A beautiful illustration postcard of Mak Yong Theatre by Marni of Cameron Highlands, Malaysia. Thanks to Marni for sending me this awesome postcard. Mak Yong theatre is Malaysia only UNESCO Intangible Cultural Heritage.

Vietnam - Gong Culture

Vietnam World Heritage multi-view postcard showing in Gong Culture in top right picture.

Bolivia - Carnival of Oruro

"The town of Oruro, situated at an altitude of 3,700 metres in the mountains of western Bolivia and once a pre-Columbian ceremonial site, was an important mining area in the nineteenth and twentieth centuries. Resettled by the Spanish in 1606, it continued to be a sacred site for the Uru people, who would often travel long distances to perform their rituals, especially for the principal Ito festival. The Spanish banned these ceremonies in the seventeenth century, but they continued under the guise of Christian liturgy: the Andean gods were concealed behind Christian icons and the Andean divinities became the Saints. The Ito festival was transformed into a Christian ritual, celebrated on Candlemas (2 February). The traditional llama llama or diablada in worship of the Uru god Tiw became the main dance at the Carnival of Oruro.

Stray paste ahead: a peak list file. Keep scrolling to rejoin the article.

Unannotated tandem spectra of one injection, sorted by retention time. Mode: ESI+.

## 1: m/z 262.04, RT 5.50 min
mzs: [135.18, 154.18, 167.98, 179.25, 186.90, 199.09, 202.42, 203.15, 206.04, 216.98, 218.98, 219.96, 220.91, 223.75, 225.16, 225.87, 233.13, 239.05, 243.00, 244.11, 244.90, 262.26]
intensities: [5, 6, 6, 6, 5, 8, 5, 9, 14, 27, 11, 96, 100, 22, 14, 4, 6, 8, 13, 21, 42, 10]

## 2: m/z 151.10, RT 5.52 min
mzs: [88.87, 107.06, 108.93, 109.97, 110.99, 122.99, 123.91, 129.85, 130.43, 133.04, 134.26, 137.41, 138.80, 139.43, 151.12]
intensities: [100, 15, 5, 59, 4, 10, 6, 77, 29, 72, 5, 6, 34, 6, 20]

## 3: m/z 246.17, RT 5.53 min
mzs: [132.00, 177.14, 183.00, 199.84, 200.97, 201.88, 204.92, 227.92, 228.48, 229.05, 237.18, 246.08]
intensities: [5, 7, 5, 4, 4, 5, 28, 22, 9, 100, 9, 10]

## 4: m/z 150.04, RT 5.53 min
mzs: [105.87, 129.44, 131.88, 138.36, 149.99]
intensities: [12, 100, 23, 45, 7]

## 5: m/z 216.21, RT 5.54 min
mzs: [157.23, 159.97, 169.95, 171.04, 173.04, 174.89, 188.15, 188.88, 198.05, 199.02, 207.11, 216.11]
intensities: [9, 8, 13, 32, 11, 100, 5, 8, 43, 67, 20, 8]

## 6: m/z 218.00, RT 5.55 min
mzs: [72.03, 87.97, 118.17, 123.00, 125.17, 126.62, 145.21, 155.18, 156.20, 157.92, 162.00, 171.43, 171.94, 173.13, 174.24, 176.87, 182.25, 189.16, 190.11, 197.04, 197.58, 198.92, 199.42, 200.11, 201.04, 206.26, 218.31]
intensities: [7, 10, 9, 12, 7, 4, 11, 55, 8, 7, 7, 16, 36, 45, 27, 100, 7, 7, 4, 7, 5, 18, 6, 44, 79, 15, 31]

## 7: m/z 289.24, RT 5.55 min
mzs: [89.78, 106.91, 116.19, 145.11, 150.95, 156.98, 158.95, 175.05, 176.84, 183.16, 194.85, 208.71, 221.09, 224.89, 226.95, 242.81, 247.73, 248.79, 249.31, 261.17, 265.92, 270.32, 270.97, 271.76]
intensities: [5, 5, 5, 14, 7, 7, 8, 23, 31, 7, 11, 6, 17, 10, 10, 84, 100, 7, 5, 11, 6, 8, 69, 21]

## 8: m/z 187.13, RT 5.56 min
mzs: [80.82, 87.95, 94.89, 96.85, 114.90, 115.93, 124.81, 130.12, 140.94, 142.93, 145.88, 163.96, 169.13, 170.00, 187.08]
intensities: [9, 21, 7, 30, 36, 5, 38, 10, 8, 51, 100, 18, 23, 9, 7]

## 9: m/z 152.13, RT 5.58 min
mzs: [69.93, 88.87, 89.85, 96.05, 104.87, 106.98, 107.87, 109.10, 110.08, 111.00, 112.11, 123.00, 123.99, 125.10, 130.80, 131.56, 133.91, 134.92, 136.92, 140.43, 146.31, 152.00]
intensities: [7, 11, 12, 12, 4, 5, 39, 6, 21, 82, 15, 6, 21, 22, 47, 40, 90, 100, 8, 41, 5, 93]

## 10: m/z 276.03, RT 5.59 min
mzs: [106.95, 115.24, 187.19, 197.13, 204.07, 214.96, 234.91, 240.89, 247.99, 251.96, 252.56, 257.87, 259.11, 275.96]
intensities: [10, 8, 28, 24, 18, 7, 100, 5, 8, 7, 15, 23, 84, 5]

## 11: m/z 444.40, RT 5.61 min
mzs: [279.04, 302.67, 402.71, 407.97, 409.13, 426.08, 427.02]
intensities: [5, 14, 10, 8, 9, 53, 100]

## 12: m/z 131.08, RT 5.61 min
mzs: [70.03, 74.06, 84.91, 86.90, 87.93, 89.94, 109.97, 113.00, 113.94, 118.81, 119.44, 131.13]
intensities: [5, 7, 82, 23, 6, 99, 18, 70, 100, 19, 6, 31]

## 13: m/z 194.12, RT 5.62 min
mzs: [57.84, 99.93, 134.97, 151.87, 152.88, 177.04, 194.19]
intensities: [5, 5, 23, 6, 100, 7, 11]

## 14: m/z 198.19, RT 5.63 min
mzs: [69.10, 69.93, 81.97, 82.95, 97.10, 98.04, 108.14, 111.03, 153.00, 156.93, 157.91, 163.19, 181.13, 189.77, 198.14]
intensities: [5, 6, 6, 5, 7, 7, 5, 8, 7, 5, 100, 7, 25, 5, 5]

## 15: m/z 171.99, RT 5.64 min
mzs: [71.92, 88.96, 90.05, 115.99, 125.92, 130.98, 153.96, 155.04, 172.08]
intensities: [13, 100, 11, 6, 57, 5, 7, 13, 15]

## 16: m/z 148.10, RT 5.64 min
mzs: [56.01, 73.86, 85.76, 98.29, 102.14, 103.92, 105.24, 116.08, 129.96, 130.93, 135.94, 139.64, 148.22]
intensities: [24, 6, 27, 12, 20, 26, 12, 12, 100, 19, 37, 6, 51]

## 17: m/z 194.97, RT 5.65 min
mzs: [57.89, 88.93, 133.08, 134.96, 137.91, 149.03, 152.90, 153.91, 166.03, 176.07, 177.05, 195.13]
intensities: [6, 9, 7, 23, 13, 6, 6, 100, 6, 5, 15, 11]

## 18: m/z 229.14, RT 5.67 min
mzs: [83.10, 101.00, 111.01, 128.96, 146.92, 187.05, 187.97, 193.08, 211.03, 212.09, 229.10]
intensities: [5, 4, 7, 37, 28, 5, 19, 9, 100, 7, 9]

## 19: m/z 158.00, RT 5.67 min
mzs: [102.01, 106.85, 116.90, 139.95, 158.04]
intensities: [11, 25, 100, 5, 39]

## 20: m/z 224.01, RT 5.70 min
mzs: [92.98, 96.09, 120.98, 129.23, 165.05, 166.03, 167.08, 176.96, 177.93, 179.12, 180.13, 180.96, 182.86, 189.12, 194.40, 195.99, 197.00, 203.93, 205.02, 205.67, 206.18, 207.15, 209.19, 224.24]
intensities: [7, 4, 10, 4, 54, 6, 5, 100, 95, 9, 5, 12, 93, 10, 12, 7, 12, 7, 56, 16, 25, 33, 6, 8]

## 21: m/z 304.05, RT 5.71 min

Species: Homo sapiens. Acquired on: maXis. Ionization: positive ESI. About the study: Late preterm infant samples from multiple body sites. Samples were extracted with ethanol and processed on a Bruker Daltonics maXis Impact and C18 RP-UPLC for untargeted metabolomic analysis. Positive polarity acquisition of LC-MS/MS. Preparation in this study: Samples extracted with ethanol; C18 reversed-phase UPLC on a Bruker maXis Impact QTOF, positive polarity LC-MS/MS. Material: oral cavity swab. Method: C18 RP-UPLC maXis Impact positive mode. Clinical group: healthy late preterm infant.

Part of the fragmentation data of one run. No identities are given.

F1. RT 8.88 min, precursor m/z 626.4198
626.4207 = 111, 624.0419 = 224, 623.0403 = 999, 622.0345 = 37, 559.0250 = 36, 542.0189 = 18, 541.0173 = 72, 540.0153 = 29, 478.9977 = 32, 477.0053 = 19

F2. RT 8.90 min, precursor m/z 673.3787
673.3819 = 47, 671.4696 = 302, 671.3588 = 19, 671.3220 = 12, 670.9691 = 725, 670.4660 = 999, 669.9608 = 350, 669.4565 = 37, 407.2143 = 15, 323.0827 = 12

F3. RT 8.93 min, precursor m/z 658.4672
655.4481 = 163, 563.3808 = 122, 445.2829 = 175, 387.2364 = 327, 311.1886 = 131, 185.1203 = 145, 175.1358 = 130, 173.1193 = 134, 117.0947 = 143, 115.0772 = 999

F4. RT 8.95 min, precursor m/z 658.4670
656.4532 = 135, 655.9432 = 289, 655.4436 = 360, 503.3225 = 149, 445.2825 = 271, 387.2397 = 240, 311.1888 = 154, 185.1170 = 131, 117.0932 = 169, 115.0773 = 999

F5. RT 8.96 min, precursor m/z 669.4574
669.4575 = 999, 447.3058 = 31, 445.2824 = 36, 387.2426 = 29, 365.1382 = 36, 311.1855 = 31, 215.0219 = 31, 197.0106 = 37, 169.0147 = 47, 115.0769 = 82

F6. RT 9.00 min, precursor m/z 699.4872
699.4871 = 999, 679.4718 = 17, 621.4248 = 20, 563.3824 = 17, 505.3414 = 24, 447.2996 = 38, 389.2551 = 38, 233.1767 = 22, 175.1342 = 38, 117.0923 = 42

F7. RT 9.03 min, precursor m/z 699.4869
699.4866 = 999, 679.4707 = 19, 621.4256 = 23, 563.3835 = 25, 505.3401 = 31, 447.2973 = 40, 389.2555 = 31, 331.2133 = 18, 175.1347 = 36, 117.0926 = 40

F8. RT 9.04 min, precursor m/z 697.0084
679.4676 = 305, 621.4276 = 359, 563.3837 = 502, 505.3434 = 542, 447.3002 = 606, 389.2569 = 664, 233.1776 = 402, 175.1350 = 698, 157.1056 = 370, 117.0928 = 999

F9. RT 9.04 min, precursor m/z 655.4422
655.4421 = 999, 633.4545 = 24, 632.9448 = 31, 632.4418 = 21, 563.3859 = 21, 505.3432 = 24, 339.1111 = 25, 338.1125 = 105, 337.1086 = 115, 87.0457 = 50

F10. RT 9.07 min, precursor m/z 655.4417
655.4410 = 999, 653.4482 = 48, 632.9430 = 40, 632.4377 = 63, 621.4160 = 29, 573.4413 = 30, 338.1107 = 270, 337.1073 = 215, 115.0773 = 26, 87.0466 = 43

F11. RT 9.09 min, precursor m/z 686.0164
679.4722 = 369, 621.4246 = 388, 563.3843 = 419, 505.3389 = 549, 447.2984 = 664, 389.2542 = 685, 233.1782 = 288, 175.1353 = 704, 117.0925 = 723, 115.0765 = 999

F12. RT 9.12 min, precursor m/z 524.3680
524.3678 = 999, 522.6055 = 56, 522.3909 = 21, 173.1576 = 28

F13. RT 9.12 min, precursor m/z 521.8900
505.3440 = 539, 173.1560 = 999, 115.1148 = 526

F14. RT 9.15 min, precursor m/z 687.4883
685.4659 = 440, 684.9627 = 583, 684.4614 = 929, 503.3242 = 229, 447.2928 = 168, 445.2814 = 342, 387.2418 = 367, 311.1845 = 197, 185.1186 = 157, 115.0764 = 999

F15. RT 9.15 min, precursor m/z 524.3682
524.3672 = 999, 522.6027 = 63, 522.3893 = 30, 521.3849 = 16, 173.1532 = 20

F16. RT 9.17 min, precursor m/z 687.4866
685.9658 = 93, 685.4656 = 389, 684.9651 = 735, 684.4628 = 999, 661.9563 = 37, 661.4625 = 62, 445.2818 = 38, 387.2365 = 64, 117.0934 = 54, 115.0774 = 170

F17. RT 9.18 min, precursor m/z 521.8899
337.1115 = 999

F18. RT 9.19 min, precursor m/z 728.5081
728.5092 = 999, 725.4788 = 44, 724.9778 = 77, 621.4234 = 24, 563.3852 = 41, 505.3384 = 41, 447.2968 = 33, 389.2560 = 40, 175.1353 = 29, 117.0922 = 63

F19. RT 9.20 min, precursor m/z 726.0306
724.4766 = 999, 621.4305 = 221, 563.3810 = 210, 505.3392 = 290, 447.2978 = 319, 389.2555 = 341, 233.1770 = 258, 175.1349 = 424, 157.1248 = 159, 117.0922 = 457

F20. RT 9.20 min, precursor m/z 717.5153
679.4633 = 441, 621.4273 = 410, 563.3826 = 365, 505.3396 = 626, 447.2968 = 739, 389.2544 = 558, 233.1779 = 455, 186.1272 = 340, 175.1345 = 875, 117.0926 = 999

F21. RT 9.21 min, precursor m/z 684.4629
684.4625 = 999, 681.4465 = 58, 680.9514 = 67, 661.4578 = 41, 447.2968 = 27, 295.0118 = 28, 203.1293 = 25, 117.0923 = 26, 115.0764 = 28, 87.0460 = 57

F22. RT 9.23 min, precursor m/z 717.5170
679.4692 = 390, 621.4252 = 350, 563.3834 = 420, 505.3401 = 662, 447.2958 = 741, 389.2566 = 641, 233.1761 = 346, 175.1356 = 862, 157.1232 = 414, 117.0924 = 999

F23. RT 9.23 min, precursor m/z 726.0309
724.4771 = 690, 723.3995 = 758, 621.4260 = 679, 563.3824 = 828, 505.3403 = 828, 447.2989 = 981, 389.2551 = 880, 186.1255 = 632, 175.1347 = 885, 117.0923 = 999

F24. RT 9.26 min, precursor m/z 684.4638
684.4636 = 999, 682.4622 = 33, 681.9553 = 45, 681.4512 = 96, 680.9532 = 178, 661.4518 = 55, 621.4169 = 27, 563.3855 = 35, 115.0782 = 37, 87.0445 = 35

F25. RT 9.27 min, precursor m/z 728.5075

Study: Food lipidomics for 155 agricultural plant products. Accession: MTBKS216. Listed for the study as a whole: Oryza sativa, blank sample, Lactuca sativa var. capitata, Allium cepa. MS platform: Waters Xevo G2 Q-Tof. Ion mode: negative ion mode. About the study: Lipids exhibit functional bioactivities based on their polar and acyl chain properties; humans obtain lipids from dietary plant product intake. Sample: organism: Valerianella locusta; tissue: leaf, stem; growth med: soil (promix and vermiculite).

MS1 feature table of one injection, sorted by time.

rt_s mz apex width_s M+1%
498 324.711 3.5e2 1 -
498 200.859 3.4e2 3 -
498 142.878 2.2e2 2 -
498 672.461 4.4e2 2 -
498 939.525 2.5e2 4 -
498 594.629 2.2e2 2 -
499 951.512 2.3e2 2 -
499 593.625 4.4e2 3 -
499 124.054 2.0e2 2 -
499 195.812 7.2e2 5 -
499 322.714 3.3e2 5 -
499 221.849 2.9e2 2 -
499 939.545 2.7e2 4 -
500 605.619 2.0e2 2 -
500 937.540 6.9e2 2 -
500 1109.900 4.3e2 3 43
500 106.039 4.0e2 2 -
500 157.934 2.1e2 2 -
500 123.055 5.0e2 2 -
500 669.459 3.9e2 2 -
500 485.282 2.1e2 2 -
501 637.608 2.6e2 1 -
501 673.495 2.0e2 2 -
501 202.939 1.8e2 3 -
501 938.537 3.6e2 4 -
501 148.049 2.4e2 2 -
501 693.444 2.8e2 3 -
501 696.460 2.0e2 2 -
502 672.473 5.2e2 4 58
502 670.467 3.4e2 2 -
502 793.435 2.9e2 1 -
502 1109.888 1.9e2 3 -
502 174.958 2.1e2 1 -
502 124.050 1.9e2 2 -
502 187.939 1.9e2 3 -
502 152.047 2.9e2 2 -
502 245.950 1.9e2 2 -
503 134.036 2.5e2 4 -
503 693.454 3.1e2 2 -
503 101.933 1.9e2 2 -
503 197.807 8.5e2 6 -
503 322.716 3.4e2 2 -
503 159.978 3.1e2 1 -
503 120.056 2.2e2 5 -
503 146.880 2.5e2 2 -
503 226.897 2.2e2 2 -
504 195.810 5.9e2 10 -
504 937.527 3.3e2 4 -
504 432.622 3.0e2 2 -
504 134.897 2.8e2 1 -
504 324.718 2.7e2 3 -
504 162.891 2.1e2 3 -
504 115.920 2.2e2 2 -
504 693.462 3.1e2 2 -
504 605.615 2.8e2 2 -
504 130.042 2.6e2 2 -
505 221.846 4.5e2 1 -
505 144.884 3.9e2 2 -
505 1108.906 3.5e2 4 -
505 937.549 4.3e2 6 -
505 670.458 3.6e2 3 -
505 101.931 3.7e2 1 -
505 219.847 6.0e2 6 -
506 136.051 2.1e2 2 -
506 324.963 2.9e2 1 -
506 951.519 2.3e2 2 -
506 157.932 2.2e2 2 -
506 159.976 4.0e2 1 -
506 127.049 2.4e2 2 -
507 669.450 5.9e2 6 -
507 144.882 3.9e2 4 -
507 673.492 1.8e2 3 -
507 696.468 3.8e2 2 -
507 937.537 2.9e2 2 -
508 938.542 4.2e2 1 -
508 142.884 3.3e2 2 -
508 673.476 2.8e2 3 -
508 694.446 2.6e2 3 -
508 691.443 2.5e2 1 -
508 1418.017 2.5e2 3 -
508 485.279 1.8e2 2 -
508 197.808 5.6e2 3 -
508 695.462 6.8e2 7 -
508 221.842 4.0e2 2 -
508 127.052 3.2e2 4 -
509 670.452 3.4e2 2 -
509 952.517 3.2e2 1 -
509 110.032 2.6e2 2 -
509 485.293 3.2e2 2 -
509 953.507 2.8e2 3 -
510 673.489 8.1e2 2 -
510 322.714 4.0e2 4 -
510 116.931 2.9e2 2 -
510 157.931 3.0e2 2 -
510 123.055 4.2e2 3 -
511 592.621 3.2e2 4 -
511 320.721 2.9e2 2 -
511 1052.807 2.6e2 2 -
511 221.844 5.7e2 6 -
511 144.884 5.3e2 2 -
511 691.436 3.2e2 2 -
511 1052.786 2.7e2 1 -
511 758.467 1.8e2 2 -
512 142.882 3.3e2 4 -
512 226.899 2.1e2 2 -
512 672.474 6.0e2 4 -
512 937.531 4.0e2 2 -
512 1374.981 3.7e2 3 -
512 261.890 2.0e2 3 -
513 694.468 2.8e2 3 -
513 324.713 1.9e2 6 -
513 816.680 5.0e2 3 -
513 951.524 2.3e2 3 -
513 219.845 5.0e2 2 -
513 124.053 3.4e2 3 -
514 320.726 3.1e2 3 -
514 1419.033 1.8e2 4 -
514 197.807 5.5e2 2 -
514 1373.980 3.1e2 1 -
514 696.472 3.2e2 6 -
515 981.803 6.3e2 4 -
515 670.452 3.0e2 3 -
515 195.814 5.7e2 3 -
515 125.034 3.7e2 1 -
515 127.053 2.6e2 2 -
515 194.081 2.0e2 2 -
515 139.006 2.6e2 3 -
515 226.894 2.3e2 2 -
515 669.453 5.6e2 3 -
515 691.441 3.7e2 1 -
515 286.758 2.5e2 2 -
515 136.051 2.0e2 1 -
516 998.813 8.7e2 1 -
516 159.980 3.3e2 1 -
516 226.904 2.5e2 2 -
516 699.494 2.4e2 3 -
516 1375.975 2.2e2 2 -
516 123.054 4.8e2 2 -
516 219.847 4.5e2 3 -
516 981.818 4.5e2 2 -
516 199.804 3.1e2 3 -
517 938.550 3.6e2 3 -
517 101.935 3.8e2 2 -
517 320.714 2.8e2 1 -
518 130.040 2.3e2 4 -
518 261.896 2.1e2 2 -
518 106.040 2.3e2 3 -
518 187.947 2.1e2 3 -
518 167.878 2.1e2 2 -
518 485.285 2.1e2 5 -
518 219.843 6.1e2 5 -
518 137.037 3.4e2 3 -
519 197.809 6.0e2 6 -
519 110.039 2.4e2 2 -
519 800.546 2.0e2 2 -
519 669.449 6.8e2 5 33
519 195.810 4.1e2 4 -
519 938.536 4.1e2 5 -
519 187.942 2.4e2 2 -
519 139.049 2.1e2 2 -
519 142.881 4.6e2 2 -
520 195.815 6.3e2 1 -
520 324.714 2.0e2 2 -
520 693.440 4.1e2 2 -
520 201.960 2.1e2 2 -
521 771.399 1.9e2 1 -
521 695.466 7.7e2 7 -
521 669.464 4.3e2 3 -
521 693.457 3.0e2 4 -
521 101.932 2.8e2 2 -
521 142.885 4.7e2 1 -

The Carnival, which takes place every year, lasts ten days and gives rise to a panoply of popular arts expressed in masks, textiles and embroidery. The main event in the Carnival is the procession or entrada. During the ceremony, the dancers walk the four kilometres of the processional route and repeat the journey for a full twenty hours without interruption. More than 28,000 dancers and 10,000 musicians organized in about 50 groups take part in the procession which still shows many features dating back to medieval mystery plays. The decline of traditional mining and agriculture is threatening the Oruro population, as is the desertification of the Andean high plateau, which is leading to massive emigration. Urbanization has given rise to acculturation as well as a growing generation gap. There is also uncontrolled financial exploitation of this Carnival."